Increasing vigilance on the medical/surgical floor to improve patient safety


  • Joshua L. Jacobs,

    1. Joshua L. Jacobs MD Associate Professor Division of Medical Informatics, Department of Medicine, John A. Burns School of Medicine, University of Hawaii, Honolulu, Hawaii, USA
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  • Nathaniel Apatov,

    1. Nathaniel Apatov PhD CRNA Director US Army Graduate Program in Anesthesia Nursing (MCHK-HE) Phase II, Tripler Army Medical Center, Honolulu, Hawaii, USA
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  • Matthew Glei

    1. Matthew Glei Executive Vice President Hoana Medical, Inc., Honolulu, Hawaii, USA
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Joshua L. Jacobs:


Aim.  This paper reports a study designed to assess an automated non-invasive, patient vigilance system, the LG1TM system, for determining heart rate and respiration rate. The study uses collected data to optimize the LG1TM’s alert management scheme for medical/surgical wards.

Background.  Thousands of patients die unnecessarily each year because of compromised patient safety in hospitals. Economic pressures to reduce hospitalization costs, exacerbated by increasing nursing shortages, have created a need for new approaches to patient vigilance. Advanced technologies may help nurses to provide high-quality care while controlling costs and improving patient safety.

Methods.  Heart and respiration waveforms from 287 patients were captured by sensor arrays embedded in the mattress coverlets of their beds. No real-time monitoring was performed. Raw data were processed by proprietary algorithms and compared with data captured by a standard reference device. Alert performance was verified by hand-scoring the signal data and matching it against clinical events observed through a systematic review of each patient's medical record. The data were collected between June 2004 and February 2005.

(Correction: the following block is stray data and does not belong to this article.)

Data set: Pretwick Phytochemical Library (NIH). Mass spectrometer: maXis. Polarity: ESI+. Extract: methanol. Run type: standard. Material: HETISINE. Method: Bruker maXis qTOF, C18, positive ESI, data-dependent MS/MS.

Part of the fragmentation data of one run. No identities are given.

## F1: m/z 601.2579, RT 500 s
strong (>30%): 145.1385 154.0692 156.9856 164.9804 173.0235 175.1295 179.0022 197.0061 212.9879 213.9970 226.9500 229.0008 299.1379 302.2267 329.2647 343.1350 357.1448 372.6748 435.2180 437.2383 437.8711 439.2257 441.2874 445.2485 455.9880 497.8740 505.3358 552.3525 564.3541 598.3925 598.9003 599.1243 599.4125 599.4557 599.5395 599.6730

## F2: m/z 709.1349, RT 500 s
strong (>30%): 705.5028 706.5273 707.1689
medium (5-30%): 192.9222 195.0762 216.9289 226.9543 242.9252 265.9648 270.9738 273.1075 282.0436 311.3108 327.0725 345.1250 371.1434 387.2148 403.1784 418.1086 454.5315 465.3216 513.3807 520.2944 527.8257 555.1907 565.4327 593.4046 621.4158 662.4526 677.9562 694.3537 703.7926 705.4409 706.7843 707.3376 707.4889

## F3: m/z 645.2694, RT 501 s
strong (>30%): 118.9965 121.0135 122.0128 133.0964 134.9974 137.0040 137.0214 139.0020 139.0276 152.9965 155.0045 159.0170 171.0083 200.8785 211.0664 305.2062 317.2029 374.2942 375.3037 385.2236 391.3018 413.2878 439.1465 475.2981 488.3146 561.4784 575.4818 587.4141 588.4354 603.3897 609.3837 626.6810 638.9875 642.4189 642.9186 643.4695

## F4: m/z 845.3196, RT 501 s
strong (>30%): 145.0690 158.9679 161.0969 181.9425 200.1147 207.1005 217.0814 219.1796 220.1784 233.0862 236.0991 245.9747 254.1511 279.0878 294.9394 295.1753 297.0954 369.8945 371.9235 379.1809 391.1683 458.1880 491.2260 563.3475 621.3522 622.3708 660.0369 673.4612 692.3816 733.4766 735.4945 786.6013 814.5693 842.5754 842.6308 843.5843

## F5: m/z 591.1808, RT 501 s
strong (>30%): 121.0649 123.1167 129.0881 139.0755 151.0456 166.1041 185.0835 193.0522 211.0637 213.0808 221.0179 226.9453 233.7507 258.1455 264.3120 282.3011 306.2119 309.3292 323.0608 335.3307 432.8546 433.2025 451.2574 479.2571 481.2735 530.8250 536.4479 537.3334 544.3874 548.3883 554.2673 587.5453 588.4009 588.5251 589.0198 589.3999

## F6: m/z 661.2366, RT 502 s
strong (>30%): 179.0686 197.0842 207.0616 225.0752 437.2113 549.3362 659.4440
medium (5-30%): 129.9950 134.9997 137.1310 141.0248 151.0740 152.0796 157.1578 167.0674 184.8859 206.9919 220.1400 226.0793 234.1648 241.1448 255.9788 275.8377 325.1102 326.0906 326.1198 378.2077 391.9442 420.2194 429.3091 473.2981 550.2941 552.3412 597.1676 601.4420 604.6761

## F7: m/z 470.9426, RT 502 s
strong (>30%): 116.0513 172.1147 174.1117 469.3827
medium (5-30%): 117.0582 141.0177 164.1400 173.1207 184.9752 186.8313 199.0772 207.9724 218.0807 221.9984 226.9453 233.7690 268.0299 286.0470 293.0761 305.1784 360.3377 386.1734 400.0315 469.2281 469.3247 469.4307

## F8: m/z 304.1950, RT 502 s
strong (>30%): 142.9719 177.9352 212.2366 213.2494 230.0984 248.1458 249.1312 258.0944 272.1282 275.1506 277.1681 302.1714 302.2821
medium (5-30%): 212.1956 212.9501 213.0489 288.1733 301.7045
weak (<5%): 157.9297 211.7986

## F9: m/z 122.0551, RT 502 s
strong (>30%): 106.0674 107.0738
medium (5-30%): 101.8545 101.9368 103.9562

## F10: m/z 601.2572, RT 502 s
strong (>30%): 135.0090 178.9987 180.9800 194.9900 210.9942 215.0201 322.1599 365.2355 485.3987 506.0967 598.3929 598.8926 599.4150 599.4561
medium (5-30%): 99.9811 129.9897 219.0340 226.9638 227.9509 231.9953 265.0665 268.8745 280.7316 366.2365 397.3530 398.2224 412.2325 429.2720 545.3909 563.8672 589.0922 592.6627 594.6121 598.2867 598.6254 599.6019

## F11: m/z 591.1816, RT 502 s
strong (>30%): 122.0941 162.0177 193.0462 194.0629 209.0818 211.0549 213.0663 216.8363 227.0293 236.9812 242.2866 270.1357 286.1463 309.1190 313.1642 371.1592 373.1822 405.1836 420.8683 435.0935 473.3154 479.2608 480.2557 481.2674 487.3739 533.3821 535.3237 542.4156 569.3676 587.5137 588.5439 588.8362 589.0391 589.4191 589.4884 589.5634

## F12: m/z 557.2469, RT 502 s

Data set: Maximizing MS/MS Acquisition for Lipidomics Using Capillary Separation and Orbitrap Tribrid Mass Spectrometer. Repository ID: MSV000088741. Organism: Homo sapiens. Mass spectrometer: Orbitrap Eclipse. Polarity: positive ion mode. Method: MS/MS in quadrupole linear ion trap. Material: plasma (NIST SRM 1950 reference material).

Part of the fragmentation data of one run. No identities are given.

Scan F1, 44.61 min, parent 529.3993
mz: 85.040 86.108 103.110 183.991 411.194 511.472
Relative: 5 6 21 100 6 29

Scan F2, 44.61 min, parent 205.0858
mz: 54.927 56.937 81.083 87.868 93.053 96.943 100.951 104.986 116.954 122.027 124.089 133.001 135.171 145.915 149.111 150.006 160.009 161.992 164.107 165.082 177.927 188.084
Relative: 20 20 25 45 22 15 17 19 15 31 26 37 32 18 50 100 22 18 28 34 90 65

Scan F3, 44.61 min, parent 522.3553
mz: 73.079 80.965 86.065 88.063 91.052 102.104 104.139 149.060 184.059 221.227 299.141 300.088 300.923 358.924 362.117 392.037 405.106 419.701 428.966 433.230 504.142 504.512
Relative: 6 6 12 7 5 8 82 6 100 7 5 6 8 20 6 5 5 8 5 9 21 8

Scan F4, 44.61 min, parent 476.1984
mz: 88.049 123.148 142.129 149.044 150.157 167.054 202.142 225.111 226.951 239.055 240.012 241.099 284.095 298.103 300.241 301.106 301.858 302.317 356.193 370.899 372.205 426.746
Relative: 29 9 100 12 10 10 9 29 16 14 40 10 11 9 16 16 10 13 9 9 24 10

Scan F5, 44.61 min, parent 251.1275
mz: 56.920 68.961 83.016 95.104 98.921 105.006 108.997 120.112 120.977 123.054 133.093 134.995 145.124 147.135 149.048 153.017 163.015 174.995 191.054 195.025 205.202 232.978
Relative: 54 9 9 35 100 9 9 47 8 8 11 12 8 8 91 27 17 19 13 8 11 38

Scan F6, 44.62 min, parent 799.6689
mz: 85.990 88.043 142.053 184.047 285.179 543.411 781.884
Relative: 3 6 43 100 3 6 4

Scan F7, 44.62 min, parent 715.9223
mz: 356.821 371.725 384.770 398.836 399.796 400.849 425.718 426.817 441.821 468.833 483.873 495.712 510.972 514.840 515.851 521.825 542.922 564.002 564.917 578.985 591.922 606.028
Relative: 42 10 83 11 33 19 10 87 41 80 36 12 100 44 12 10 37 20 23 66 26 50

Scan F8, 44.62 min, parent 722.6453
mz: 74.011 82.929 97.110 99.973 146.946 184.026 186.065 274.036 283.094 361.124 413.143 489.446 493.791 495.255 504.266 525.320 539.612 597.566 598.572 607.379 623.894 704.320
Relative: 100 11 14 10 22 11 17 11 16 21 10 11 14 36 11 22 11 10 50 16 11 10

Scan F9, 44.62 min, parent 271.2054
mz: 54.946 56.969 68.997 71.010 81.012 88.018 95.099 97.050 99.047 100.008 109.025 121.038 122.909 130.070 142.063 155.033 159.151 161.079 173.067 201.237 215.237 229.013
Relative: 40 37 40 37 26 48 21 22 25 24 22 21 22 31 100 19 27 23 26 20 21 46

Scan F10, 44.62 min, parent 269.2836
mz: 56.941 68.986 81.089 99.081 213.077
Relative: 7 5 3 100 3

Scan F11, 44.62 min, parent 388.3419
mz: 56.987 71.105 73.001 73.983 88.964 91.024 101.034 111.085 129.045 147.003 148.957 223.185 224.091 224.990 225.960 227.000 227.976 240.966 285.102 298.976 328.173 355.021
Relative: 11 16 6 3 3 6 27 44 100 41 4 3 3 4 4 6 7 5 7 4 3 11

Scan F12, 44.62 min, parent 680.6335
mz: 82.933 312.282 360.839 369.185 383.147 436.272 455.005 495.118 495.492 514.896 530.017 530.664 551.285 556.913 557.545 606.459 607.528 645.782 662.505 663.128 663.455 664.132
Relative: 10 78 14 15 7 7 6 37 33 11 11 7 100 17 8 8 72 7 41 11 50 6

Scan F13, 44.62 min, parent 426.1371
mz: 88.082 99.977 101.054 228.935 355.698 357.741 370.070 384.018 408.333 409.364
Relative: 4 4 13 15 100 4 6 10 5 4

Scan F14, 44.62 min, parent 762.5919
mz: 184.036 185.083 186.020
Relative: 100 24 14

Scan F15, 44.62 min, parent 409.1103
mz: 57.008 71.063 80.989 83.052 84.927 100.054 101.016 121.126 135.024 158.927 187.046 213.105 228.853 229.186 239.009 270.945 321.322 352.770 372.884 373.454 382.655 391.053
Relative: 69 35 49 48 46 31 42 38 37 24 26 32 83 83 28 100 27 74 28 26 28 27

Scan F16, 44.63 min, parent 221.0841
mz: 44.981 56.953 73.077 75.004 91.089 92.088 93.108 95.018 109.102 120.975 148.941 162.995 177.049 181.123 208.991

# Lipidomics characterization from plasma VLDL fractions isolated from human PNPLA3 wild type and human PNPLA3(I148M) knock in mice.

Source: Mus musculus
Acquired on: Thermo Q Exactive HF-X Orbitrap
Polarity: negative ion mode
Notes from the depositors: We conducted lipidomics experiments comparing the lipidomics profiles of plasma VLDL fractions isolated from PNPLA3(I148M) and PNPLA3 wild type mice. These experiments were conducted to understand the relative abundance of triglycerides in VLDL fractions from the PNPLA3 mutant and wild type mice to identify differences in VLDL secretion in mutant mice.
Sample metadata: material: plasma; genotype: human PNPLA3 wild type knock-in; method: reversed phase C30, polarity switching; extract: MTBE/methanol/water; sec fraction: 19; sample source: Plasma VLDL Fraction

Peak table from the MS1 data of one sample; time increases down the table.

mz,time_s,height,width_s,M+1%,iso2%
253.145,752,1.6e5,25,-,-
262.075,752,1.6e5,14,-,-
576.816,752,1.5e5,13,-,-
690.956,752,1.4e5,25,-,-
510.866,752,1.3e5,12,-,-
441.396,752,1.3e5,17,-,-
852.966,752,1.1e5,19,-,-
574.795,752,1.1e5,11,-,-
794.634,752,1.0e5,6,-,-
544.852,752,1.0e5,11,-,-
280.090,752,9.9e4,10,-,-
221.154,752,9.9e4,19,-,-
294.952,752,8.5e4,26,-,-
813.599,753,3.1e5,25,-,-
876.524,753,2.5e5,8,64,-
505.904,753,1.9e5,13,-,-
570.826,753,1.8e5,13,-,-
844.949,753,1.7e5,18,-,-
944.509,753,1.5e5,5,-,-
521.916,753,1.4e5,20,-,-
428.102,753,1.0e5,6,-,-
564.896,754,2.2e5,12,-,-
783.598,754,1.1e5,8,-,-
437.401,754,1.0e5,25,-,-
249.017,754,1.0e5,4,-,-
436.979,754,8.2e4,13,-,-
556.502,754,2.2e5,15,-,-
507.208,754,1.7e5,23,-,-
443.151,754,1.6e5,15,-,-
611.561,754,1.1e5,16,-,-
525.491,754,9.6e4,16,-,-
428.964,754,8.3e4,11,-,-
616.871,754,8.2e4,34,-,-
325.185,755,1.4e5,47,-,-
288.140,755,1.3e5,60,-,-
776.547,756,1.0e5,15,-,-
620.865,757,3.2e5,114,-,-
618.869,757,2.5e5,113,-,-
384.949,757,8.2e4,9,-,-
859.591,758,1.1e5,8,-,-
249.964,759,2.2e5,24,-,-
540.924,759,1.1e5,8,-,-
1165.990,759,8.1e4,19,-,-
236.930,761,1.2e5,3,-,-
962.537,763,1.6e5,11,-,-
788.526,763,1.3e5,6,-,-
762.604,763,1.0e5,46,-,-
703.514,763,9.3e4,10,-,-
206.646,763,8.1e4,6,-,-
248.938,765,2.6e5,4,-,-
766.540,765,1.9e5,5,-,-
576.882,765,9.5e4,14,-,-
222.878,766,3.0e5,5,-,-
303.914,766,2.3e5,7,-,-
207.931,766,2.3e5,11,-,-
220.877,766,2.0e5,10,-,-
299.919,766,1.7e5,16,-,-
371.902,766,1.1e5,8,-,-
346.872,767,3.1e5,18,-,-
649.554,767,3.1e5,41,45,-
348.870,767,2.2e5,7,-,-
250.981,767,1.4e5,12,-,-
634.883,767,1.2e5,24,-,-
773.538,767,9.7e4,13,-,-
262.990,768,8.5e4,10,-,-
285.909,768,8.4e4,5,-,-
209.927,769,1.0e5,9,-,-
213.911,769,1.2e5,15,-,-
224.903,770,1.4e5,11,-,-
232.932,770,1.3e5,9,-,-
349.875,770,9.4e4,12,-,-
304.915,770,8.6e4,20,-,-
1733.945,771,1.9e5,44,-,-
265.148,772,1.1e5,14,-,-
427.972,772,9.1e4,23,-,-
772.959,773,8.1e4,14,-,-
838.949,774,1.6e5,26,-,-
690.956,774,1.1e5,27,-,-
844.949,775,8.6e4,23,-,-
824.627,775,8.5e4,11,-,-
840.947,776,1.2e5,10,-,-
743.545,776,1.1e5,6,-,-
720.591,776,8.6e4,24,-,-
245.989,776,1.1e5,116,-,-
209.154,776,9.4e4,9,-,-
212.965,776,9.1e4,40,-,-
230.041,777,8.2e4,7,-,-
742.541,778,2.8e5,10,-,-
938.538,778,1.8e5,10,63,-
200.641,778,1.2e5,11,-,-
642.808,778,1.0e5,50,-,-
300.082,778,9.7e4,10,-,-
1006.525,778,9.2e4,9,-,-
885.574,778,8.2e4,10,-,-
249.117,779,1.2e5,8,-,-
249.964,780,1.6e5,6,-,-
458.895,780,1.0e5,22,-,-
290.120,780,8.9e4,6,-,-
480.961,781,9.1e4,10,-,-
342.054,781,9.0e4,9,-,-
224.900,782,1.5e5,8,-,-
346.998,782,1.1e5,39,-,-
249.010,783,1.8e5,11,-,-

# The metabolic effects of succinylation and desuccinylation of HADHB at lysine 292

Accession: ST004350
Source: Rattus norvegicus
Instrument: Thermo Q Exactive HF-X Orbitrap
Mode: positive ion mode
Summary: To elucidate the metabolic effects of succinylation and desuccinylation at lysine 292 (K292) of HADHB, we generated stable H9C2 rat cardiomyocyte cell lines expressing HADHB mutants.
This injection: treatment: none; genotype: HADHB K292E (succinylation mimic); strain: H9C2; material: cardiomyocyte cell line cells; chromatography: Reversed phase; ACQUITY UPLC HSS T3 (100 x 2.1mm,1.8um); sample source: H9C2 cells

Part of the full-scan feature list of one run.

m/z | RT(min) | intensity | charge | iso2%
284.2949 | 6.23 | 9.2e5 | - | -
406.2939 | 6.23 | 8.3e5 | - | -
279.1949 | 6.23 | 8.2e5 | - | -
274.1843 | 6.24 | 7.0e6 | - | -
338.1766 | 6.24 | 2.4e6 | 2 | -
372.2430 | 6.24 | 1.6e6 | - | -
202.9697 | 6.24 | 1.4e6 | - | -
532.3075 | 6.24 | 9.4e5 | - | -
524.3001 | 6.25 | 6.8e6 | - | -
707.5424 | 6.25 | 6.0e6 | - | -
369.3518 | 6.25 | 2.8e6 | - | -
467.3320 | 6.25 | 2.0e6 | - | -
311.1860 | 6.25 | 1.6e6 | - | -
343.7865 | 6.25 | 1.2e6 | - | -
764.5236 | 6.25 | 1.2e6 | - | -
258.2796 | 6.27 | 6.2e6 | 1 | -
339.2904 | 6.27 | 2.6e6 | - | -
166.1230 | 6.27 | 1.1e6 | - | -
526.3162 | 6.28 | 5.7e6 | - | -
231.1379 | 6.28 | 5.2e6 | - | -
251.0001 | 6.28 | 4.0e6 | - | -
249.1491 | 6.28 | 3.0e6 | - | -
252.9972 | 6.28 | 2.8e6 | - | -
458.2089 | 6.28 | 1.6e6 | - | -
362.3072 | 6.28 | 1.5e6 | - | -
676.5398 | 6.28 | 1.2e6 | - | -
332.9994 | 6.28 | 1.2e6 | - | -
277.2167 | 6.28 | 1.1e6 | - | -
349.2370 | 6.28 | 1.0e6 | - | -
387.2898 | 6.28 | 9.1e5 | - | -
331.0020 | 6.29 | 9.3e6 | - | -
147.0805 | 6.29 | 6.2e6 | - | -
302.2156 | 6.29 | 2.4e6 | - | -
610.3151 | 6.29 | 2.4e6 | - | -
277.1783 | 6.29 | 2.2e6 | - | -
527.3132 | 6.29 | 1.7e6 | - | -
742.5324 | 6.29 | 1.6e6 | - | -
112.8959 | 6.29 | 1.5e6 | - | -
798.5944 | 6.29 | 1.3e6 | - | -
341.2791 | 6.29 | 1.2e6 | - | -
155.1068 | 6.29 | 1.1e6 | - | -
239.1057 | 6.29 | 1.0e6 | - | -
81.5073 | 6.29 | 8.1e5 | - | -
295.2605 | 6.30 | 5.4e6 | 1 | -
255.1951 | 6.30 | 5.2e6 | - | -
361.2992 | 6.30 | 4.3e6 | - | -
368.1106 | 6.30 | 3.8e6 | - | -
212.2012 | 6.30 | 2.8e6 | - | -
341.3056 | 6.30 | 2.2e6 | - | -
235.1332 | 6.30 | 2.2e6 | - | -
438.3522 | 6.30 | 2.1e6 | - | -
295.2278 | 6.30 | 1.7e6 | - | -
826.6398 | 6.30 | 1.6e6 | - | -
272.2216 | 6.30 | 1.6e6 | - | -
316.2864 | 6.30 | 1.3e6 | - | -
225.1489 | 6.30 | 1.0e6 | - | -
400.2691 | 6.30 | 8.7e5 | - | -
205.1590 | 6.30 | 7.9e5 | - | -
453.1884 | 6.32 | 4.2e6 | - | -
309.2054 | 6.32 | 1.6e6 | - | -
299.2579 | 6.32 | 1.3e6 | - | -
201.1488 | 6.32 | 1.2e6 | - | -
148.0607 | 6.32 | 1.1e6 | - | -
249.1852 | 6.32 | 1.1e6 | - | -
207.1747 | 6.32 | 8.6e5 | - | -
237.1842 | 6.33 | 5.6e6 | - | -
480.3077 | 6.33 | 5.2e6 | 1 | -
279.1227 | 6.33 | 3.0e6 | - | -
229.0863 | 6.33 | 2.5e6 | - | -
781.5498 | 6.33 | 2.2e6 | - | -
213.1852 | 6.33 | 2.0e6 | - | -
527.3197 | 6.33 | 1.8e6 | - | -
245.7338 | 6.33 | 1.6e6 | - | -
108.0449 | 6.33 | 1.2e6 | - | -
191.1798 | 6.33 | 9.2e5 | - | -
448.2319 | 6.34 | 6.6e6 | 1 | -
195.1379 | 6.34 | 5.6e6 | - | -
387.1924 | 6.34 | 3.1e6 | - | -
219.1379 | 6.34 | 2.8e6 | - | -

Results.  Experimental algorithms for heart rate had an accuracy of −1·47 (sd 1·90) and a precision of 4·60 (sd 2·46). Respiration rate algorithms showed an accuracy of −0·94 (sd 1·26) and a precision of 4·02 (sd 1·17). Algorithms identified 178 true-positive physiological alerts on 15 patients. None of the events was deemed clinically significant at chart review. The combined false-positive alert rate for the algorithms was 0·007 events per hour.

Conclusion.  This study demonstrates the accuracy and precision of the signal processing algorithms in the LG1TM system. Future work will focus on assessing the system's impact on patient outcomes and its integration into the nursing workflow.